“By setting up at well-attended, popular sport events, we were able to involve the spectators as well as the sport participants,” explains Dr. Choi. “Our objectives were to educate the community in how to act in the event of a cardiac arrest emergency (including how to perform CPR/AED), to increase public awareness of SCAs and ways to stay heart healthy, and to promote professional and community leadership development in medical trainees using the LEADS framework.”
As a result of participant surveys administered with their first project in 2014, Dr. Choi had an additional goal for her second iteration of the project: to improve the quality of bystander CPR. “From surveys, we found that the accuracy of CPR performance [was] poor,” she explains. “By allowing our participants to practice on an automated CPR mannequin that gives CPR performance scores based on depth and rate of CPR, participants were able to get direct feedback. Many said they were surprised by how deep, fast and long chest compressions had to be in order to do CPR properly.”
Improvements in booth signage with this second round prompted more people to visit the booth. “People already trained in CPR stopped to chat and to see if there had been any updates to the CPR guidelines since they had certified,” says Dr. Choi. “Some were surprised to hear that bystander CPR has changed to ‘hands-only,’ others were reminded about their need to re-certify and others were prompted to certify for the first time.” In response, Dr. Choi and her team were able to provide people with the proper contacts and brochures from the Heart and Stroke Foundation.
For both her 2014-15 and 2016-17 “Teaching CPR at community sport events” projects, Dr. Choi was fortunate to work with Dr. Jeffrey Schaefer, a general internist, as her mentor.
Dr. Choi and her project team of residents and medical students appreciate the opportunities this project afforded to advocate for patients in an environment outside a hospital or clinic setting. “As trainees, we don’t often have the chance to practice our advocacy skills at the community or population level,” she explains. “The Emerging Leaders in Health Promotion grant program helped us develop our role as advocates on a larger scale as we learned to identify and strategize to meet the needs of communities or populations in the areas of disease prevention, health promotion and health protection.”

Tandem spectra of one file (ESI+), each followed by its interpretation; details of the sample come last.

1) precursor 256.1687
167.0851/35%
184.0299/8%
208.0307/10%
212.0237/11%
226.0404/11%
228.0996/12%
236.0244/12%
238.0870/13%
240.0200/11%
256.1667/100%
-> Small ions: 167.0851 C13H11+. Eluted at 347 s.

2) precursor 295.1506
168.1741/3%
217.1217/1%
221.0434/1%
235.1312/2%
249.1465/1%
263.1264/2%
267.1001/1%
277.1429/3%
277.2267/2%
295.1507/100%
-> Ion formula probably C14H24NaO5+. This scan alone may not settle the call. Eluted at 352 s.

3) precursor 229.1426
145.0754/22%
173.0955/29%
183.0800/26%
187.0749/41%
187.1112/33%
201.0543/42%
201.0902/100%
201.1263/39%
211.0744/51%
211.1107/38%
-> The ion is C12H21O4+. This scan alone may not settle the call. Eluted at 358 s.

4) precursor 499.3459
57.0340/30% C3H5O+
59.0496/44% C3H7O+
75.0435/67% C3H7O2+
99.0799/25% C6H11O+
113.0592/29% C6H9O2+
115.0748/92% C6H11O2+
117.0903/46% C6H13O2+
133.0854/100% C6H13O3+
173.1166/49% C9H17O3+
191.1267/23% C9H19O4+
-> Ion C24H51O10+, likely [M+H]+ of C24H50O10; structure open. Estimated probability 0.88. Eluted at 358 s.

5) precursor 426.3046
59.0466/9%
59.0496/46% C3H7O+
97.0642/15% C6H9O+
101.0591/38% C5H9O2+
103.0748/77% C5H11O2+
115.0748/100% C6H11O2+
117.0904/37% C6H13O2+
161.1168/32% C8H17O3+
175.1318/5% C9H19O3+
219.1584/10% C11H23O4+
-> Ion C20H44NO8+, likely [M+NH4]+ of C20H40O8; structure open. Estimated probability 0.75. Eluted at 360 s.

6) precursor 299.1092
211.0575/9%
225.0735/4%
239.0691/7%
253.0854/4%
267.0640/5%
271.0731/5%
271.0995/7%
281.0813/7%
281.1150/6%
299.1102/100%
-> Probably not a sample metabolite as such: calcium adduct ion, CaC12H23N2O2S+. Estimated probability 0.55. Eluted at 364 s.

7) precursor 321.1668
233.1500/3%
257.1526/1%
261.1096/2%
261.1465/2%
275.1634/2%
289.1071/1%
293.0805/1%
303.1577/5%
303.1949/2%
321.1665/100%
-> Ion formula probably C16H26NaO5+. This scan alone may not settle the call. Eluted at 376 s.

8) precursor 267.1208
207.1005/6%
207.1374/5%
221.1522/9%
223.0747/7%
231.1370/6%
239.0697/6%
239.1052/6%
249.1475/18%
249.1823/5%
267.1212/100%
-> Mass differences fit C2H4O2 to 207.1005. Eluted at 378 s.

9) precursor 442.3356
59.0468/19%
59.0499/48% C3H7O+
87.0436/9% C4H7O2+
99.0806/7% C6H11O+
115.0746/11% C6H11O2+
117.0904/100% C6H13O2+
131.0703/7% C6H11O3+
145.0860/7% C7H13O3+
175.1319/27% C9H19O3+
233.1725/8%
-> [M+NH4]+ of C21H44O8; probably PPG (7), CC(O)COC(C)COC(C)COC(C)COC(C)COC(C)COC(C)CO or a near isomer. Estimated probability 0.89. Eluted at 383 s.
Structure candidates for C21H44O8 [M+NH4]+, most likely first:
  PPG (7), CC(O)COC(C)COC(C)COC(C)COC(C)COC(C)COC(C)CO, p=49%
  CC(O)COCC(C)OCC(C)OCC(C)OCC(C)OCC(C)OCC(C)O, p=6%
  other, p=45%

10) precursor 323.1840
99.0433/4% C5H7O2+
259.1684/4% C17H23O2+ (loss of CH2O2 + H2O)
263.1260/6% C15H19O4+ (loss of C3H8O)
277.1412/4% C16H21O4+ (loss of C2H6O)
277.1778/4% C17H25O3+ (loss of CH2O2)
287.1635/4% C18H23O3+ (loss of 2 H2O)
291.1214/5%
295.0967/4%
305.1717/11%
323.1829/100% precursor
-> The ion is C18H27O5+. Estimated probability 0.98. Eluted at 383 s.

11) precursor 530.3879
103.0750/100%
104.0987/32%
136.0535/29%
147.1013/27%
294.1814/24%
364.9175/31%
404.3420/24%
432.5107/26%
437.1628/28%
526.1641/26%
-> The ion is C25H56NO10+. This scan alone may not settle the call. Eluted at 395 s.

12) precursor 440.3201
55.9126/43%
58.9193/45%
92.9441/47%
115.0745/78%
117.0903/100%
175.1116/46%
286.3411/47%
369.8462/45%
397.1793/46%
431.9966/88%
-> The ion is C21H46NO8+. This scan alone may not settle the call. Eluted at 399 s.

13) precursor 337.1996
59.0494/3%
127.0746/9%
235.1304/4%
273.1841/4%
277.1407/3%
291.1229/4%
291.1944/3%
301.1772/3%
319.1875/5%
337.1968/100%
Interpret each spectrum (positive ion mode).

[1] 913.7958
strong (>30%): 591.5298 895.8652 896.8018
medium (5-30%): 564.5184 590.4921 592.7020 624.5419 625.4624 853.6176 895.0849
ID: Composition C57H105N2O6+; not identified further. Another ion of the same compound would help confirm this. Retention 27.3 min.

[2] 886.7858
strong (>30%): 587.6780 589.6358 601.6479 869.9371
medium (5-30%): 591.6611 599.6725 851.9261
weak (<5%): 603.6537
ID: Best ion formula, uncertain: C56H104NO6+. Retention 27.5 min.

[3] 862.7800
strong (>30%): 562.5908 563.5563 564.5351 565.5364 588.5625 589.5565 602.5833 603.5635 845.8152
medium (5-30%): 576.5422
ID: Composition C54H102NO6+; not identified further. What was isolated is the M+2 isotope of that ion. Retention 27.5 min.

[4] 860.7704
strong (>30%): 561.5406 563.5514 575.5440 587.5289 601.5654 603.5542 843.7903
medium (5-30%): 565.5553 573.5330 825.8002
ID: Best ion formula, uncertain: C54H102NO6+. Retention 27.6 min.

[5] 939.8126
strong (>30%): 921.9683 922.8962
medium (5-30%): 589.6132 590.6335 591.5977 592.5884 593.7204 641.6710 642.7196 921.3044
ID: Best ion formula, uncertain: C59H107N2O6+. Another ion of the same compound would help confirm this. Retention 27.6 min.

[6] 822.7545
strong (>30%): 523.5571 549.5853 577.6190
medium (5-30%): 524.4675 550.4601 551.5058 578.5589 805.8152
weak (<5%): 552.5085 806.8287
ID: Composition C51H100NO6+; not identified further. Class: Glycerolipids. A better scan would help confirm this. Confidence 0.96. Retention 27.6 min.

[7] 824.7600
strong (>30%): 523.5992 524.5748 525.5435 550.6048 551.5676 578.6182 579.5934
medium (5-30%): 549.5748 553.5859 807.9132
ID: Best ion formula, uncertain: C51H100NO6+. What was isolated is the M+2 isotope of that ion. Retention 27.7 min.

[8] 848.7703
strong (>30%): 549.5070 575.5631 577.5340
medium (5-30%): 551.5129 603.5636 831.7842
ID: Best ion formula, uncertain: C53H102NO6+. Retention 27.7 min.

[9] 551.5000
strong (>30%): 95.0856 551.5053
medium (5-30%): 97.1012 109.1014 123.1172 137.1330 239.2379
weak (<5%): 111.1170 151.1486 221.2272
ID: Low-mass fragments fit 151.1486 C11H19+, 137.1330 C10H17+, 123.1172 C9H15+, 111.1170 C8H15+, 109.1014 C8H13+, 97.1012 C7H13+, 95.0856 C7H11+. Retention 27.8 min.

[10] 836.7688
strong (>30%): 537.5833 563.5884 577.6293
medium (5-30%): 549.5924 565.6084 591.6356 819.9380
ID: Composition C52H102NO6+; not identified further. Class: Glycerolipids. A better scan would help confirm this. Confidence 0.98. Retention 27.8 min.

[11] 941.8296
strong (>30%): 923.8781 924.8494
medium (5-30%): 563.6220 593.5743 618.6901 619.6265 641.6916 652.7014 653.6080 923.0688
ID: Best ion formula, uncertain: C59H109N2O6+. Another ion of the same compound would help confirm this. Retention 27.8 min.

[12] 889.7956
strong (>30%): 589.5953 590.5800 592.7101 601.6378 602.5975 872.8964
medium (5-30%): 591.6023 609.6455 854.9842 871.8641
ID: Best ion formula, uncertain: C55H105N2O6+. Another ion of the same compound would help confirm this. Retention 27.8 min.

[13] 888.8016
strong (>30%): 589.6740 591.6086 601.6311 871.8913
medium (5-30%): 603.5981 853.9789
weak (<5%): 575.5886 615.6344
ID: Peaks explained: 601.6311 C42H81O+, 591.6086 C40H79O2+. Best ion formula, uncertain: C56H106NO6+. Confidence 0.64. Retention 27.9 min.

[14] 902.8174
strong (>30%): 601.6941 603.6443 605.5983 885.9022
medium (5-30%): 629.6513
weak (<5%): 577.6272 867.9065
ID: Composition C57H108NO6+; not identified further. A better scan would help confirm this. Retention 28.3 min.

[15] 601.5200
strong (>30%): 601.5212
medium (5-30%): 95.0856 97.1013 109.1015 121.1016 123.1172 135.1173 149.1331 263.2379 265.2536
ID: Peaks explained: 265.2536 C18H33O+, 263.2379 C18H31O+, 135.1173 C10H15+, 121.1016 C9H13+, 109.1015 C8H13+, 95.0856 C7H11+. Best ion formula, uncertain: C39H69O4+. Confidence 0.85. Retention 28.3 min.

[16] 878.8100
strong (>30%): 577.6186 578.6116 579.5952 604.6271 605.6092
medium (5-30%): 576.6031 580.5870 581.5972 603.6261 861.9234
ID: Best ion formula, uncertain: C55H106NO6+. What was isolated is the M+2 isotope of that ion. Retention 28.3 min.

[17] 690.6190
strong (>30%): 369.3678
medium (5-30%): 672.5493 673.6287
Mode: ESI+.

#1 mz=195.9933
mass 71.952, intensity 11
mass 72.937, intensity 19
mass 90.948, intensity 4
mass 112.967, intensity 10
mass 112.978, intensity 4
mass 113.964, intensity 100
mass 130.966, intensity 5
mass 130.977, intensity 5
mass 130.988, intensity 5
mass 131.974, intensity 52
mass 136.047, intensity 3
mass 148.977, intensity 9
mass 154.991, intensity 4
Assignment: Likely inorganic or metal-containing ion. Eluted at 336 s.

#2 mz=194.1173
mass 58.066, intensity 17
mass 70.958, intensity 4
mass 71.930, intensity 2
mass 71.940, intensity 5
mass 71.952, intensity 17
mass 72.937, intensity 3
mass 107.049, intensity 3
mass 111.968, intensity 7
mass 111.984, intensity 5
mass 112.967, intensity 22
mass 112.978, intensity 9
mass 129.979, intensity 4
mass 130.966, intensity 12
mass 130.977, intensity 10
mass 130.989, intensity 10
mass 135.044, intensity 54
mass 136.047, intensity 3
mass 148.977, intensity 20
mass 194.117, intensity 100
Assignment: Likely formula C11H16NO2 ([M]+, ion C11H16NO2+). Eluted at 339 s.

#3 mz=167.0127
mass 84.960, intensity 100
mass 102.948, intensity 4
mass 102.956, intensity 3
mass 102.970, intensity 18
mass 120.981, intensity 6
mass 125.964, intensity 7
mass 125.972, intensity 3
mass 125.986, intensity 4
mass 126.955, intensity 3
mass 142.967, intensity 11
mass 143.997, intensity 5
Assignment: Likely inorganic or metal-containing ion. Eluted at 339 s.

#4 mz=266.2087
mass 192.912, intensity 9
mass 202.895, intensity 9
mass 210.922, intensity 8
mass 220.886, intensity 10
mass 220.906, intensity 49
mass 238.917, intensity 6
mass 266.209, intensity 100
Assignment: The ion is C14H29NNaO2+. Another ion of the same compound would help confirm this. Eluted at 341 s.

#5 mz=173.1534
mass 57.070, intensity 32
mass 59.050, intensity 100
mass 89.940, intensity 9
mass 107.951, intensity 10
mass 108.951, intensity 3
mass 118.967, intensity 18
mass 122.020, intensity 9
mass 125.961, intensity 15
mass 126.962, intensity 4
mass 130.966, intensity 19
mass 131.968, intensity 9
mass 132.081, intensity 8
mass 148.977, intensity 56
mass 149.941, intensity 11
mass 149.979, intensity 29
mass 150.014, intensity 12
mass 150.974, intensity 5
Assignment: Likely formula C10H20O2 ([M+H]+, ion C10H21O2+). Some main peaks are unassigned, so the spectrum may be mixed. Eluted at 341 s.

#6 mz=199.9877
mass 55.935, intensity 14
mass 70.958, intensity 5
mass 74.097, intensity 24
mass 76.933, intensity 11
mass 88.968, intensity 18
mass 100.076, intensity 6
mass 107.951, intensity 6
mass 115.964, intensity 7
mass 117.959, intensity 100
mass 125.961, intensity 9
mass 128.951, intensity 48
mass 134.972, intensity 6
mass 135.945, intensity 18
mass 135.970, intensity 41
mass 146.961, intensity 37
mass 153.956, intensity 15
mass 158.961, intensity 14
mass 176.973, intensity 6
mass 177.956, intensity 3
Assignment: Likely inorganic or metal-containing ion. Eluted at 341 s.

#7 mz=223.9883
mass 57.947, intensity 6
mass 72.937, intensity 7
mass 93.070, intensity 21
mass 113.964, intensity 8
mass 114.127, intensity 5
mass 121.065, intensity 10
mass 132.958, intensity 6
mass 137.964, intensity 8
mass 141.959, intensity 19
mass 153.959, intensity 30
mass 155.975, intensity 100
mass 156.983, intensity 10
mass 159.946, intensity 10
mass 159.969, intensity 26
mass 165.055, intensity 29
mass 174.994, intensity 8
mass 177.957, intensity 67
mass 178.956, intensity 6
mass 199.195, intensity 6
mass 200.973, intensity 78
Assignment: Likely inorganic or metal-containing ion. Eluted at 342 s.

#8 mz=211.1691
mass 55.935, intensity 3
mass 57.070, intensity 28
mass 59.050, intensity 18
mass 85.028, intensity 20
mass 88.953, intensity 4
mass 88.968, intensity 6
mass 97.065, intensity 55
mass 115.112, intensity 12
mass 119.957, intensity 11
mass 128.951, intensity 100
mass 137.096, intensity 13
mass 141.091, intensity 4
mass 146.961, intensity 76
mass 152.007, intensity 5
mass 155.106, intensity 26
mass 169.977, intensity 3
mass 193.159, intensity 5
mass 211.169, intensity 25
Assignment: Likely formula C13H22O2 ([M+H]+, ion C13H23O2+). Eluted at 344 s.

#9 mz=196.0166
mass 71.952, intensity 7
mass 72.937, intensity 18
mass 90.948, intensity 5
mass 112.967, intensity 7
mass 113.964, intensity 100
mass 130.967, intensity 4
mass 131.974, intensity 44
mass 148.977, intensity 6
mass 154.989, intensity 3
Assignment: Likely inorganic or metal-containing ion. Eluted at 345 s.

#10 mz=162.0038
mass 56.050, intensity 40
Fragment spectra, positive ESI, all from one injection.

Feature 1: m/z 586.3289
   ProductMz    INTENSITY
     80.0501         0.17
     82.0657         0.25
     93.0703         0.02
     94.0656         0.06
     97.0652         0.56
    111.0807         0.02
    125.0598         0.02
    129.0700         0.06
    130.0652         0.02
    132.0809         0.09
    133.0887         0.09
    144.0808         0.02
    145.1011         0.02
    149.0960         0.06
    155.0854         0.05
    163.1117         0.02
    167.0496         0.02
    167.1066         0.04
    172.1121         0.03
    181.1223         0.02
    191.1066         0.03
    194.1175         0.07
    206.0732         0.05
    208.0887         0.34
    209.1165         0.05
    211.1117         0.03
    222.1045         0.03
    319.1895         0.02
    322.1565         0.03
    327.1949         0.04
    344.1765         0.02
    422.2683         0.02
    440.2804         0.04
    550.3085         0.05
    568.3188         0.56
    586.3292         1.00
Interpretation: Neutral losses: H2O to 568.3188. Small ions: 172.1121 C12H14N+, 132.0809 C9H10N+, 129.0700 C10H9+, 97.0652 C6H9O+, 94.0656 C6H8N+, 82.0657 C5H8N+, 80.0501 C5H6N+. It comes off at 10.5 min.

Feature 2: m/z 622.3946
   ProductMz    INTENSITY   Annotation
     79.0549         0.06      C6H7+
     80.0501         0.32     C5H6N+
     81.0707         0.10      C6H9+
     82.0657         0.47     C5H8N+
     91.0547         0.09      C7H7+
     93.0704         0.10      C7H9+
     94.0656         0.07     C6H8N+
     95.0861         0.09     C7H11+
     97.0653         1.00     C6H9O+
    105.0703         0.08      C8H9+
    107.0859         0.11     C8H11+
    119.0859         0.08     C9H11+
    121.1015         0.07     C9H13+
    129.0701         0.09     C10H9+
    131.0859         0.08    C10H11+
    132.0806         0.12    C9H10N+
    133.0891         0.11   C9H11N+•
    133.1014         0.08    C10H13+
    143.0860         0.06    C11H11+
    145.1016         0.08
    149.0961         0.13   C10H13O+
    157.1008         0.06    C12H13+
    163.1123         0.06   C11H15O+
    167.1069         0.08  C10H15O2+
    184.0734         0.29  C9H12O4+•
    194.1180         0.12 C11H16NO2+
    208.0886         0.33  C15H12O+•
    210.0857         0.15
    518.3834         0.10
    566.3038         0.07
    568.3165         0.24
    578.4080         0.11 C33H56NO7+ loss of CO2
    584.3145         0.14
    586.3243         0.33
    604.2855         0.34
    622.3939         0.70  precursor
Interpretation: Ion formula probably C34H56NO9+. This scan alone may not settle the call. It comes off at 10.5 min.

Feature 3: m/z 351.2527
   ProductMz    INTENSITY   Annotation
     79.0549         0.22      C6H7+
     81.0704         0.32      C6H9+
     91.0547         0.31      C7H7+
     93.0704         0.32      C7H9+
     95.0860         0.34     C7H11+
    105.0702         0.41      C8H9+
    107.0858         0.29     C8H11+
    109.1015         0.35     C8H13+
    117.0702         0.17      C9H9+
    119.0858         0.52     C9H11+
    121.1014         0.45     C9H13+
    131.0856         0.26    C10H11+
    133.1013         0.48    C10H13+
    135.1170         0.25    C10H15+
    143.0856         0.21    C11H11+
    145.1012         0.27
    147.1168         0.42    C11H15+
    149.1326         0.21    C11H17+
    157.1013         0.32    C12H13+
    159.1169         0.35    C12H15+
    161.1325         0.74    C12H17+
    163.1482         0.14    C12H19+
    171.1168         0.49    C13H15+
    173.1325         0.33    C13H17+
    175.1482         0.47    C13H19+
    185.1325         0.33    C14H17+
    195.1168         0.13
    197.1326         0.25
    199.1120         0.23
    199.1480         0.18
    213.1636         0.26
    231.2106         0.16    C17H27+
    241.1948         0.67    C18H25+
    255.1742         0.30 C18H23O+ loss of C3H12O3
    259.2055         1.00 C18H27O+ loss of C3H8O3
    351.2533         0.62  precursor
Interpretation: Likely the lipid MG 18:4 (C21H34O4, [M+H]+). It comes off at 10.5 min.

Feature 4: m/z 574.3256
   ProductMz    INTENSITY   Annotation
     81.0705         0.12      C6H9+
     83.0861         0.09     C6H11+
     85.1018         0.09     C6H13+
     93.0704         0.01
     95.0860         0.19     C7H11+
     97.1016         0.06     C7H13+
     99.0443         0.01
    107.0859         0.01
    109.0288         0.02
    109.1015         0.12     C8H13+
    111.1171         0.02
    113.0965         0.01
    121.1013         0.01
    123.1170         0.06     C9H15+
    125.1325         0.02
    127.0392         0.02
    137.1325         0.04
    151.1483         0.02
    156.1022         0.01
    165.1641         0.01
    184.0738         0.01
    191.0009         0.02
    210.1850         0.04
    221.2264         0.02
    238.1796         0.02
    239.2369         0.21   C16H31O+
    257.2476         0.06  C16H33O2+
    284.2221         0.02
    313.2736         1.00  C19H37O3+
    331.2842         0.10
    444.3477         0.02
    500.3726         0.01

Beyond leading this CPR program twice, Dr. Choi is passionately committed to raising awareness of SCAs and bystander CPR/AED in the community, and it’s clear that this will be a constant area of dedication throughout her medical career. “Through sharing my personal experience of losing a parent to SCA, I’ve engaged my fellow colleagues and health community organizations to turn my vision into action,” explains Dr. Choi.
About the Emerging Leaders in Health Promotion grant Program
The Emerging Leaders in Health Promotion (ELiHP) grant program provides funding to help medical students and resident physicians conceive of and implement health promotion projects that support the development of their CanMEDS/FM core competencies, particularly health advocacy.
Jointly sponsored by the Alberta Medical Association, the Canadian Medical Association, MD Financial Management and Joule, ELiHP projects facilitate the growth of physician leadership and advocacy skills in a mentored environment while enhancing the well-being of the general Alberta population through education, advocacy or community service.
Banner photo: (L to R) Christopher Ma, May Choi, John Choi, Benjamin Gershkovich and Michal Gozdzik. Photo credit: Dr. May